5. michael pierzga
    Joined: Dec 2008
    Posts: 4,862
    Likes: 115, Points: 0, Legacy Rep: 1180
    Location: spain

    michael pierzga Senior Member

    Have a boatbuilder look at the Plank in question. This plank is generally the weak link in the hull. Fastenings become loose or the boat settles in shape. Pumping sikaflex into the joint doesn't fix the problem.

    The local trawler pictured just performed it yearly haul and replaced her Garboard plank then repainted topsides with common oil based enamel. Planks and paint are part of the yearly cycle of a wodden boat.
     

    Attached Files:

  6. Giorgos
    Joined: Nov 2011
    Posts: 13
    Likes: 1, Points: 3, Legacy Rep: 27
    Location: Greece

    Giorgos Greek fisherman

    Friends You Really Helped Me On This Issue.
    Next Time Boat Is Out Of The Water I Will Post Detail Pictures
    Together With Questions...thank You Guys!!!
     
  7. Nick.K
    Joined: May 2011
    Posts: 328
    Likes: 25, Points: 18, Legacy Rep: 103
    Location: Ireland

    Nick.K Senior Member

    Sheathed decks are certainly water proof, but also prone to rot.
    Be careful what plywood you buy. A lot of "marine" plywood on the market is about as durable as a mayonnaise sandwich. I have seen marine stamped plywood delaminate after a few days in the rain and last year I stripped out plywood cockpit where I could easily poke my fingers through the half inch ply. Good plywood is however surprisingly resistant...but expensive. Marine plywood from Allin (http://www.allin.fr/) is probably as good as any you can buy.
    You will have to be obsessive about preventing water from passing the fibreglass (through edges, fastenings and damage), once the sub-base gets wet it will never dry out and problems will be inevitable in the long term.
    I spent nine months, every day on the water as a charter skipper in the Greek islands, have many great memories of the places and people.
     
  8. PAR
    Joined: Nov 2003
    Posts: 19,133
    Likes: 490, Points: 93, Legacy Rep: 3967
    Location: Eustis, FL

    PAR Yacht Designer/Builder

    The plywood deck, as I've described is the recommend method and doesn't rot, plus it dramatically stiffens the boat. Skip any step, again in the described above, and I can guarantee nothing. Nick, one has to assume they'll use good materials, other wise we'll be chasing our tails in no time, attempting to explain things.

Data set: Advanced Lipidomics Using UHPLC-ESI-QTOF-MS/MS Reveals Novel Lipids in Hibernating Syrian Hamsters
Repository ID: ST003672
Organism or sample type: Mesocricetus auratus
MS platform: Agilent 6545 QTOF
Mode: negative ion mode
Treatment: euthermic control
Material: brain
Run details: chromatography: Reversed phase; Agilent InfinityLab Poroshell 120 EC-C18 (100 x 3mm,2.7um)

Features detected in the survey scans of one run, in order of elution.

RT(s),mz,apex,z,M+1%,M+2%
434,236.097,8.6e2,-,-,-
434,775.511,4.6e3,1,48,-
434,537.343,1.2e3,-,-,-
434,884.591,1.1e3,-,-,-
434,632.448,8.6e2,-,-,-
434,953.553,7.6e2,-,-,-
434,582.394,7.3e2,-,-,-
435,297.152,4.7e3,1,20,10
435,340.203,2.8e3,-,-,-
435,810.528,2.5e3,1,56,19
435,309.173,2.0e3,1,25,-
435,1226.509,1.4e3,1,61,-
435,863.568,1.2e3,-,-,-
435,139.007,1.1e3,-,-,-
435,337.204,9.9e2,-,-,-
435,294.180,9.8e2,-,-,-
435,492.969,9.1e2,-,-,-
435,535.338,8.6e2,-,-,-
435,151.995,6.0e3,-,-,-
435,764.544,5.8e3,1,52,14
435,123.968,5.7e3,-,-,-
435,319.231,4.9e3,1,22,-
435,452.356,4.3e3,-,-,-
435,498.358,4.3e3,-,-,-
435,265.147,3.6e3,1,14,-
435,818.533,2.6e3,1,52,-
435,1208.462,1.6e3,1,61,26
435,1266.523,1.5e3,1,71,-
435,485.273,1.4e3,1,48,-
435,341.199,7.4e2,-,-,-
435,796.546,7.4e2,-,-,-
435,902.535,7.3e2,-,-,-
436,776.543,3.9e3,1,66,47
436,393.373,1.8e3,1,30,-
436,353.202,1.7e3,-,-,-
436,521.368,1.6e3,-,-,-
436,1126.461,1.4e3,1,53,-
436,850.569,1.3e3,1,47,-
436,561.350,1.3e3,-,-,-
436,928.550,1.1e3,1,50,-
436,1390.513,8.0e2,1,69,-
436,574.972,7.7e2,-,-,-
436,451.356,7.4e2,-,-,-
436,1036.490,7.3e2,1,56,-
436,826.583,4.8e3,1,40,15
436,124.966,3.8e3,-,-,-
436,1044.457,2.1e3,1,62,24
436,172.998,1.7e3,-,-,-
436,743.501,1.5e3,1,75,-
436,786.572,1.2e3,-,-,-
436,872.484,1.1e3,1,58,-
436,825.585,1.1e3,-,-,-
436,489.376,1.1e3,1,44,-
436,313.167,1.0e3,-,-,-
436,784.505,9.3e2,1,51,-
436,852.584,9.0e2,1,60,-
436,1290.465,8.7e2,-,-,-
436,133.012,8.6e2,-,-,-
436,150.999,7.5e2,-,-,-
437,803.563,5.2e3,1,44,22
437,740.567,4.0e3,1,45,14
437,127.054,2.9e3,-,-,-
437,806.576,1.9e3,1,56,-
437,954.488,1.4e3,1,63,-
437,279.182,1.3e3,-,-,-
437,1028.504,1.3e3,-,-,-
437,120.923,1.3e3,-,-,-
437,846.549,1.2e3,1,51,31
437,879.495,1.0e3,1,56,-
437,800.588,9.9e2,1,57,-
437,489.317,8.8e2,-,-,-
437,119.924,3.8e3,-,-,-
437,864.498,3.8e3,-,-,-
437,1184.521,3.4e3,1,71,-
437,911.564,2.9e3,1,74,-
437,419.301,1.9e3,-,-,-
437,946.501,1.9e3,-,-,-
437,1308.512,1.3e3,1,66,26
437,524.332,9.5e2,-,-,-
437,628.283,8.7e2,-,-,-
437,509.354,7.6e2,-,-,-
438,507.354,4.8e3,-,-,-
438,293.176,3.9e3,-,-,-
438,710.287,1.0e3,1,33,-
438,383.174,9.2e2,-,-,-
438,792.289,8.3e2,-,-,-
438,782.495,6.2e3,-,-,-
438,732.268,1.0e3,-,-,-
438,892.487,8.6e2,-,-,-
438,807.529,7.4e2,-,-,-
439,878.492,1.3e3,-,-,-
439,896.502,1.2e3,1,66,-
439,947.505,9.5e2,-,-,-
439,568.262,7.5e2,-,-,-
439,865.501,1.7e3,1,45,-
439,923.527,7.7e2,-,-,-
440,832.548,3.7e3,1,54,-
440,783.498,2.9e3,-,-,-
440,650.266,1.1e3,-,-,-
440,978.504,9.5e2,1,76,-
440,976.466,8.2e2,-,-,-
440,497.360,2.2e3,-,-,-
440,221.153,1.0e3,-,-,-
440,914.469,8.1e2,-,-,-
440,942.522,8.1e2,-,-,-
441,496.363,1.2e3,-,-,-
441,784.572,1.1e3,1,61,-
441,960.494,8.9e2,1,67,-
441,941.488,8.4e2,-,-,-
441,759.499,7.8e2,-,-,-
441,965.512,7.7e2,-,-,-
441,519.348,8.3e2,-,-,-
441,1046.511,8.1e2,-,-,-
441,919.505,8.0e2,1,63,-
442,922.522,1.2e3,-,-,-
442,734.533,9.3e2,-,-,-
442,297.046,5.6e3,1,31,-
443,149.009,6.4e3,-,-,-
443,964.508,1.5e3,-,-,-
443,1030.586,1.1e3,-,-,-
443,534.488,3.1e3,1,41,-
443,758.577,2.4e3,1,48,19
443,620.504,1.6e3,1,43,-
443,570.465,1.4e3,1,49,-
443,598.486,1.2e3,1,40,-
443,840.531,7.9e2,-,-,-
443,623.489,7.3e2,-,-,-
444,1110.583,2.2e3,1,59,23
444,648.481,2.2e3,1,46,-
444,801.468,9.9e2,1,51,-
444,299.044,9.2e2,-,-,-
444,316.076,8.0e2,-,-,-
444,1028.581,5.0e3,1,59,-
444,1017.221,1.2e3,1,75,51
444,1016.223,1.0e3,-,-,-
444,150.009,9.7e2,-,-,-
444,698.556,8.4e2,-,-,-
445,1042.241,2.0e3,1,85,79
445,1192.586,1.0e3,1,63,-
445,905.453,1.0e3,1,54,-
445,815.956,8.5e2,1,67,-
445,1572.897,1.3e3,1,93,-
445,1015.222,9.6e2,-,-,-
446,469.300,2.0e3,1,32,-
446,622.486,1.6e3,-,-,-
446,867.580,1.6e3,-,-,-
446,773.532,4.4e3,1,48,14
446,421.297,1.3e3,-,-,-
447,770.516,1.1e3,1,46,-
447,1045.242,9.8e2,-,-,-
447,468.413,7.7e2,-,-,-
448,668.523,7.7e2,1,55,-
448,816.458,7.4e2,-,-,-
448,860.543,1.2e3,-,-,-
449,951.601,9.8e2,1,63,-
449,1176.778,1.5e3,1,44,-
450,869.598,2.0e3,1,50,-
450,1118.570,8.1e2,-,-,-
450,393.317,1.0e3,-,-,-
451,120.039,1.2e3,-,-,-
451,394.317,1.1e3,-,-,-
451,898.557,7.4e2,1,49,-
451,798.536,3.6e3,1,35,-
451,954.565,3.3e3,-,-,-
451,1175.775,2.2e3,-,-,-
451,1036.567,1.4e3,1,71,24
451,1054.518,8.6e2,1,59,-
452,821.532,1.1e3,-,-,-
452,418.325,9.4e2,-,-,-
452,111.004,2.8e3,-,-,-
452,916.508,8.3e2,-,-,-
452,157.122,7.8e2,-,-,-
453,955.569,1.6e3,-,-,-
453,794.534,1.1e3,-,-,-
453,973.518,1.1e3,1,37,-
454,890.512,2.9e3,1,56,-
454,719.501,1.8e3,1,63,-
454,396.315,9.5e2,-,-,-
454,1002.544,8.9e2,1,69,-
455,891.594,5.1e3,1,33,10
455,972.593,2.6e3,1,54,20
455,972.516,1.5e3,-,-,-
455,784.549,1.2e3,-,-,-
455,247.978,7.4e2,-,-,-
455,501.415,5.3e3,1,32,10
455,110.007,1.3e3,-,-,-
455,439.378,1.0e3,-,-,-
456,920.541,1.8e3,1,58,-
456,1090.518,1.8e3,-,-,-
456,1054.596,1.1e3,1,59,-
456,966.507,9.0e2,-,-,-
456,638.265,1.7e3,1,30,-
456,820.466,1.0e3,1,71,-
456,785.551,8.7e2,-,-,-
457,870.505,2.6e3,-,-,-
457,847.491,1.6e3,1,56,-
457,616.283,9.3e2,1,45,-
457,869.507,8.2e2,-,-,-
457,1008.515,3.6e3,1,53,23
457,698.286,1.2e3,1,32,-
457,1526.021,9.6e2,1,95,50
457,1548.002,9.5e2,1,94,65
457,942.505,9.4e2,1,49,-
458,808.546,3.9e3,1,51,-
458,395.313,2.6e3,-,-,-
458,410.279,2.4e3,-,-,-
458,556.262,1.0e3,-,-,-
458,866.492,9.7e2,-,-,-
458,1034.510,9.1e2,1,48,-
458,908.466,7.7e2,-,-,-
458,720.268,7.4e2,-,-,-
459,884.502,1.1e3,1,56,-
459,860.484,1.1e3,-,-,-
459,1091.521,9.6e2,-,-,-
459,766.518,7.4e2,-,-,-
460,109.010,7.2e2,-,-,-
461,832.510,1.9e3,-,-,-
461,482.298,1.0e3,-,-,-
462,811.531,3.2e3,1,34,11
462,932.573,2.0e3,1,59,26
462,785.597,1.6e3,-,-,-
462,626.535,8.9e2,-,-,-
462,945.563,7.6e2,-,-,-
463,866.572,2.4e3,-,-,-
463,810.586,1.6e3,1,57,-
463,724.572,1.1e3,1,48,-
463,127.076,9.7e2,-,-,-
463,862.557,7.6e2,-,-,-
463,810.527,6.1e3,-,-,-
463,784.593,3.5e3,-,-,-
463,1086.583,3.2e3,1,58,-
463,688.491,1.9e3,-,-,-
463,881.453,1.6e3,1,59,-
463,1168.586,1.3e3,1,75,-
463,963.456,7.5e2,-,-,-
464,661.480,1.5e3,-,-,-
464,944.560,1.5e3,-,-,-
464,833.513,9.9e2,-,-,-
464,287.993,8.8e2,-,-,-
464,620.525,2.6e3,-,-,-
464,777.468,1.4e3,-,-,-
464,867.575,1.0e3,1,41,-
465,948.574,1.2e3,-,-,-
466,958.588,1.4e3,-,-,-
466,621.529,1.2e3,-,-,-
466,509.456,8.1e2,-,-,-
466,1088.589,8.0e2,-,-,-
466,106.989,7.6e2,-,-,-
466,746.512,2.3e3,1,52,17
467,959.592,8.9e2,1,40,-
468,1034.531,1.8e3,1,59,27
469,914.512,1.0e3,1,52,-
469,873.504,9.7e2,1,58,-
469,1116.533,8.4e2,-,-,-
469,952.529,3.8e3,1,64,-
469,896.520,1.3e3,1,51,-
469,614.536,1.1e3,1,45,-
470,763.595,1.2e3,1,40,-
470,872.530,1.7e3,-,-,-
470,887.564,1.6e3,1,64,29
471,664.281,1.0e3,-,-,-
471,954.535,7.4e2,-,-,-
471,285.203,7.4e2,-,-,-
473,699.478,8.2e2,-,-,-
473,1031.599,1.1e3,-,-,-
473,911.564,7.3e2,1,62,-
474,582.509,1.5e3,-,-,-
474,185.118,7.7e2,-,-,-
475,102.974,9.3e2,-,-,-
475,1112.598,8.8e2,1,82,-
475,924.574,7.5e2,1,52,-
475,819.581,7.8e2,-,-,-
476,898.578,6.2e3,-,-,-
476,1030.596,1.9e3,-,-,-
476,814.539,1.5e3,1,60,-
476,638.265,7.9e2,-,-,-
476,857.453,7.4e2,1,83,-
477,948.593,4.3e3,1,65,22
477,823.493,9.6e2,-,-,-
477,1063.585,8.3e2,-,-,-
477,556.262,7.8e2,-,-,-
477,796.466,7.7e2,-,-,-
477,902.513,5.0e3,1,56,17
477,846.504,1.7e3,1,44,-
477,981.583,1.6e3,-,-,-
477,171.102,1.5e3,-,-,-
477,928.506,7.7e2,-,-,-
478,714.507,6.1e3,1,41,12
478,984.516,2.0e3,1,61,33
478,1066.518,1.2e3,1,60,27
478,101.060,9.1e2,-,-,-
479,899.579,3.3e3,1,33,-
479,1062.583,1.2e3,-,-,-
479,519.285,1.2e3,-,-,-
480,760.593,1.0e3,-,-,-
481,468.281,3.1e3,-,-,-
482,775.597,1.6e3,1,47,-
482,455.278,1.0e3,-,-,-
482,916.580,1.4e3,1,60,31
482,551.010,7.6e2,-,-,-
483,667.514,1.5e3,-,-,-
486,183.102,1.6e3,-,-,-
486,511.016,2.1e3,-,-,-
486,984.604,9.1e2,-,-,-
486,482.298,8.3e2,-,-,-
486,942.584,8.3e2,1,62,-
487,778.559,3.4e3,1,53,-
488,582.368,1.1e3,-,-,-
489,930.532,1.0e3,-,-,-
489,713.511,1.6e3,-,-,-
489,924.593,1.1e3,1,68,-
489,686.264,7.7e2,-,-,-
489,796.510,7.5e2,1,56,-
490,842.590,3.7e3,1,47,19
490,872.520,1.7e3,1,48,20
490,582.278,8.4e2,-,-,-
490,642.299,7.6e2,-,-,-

9. Nick.K
    Joined: May 2011
    Posts: 328
    Likes: 25, Points: 18, Legacy Rep: 103
    Location: Ireland

    Nick.K Senior Member

    Par. I didn't state your method would rot. just that sheathed traditional decks are prone to rot. In general, they are.
    The OP may not decide to use your method as outlined, he may pass the work to a yard.
    He may feel that buying material as stamped for marine use is OK and think that he IS buying quality material (crap is often expensive too).
    . However you sheath an existing traditional deck with plywood and glass fibre (or zynol or whatever) and however you seal the plywood with epoxy, you will have a greater RISK of rot. If water enters and saturates the plywood through a fastening hole or a gouge or if there are voids under the plywood in the bedding compound which become saturated then rot is inevitable either in the plywood or the original deck.
    If Laun plywood gets wet, it rots fast.
    Impermiable coatings are great for keeping the water out but also for trapping it in.
    Is it unreasonable advice to be aware of these issues?
     
Loading...
Forum posts represent the experience, opinion, and view of individual users. Boat Design Net does not necessarily endorse nor share the view of each individual post.
When making potentially dangerous or financial decisions, always employ and consult appropriate professionals. Your circumstances or experience may be different.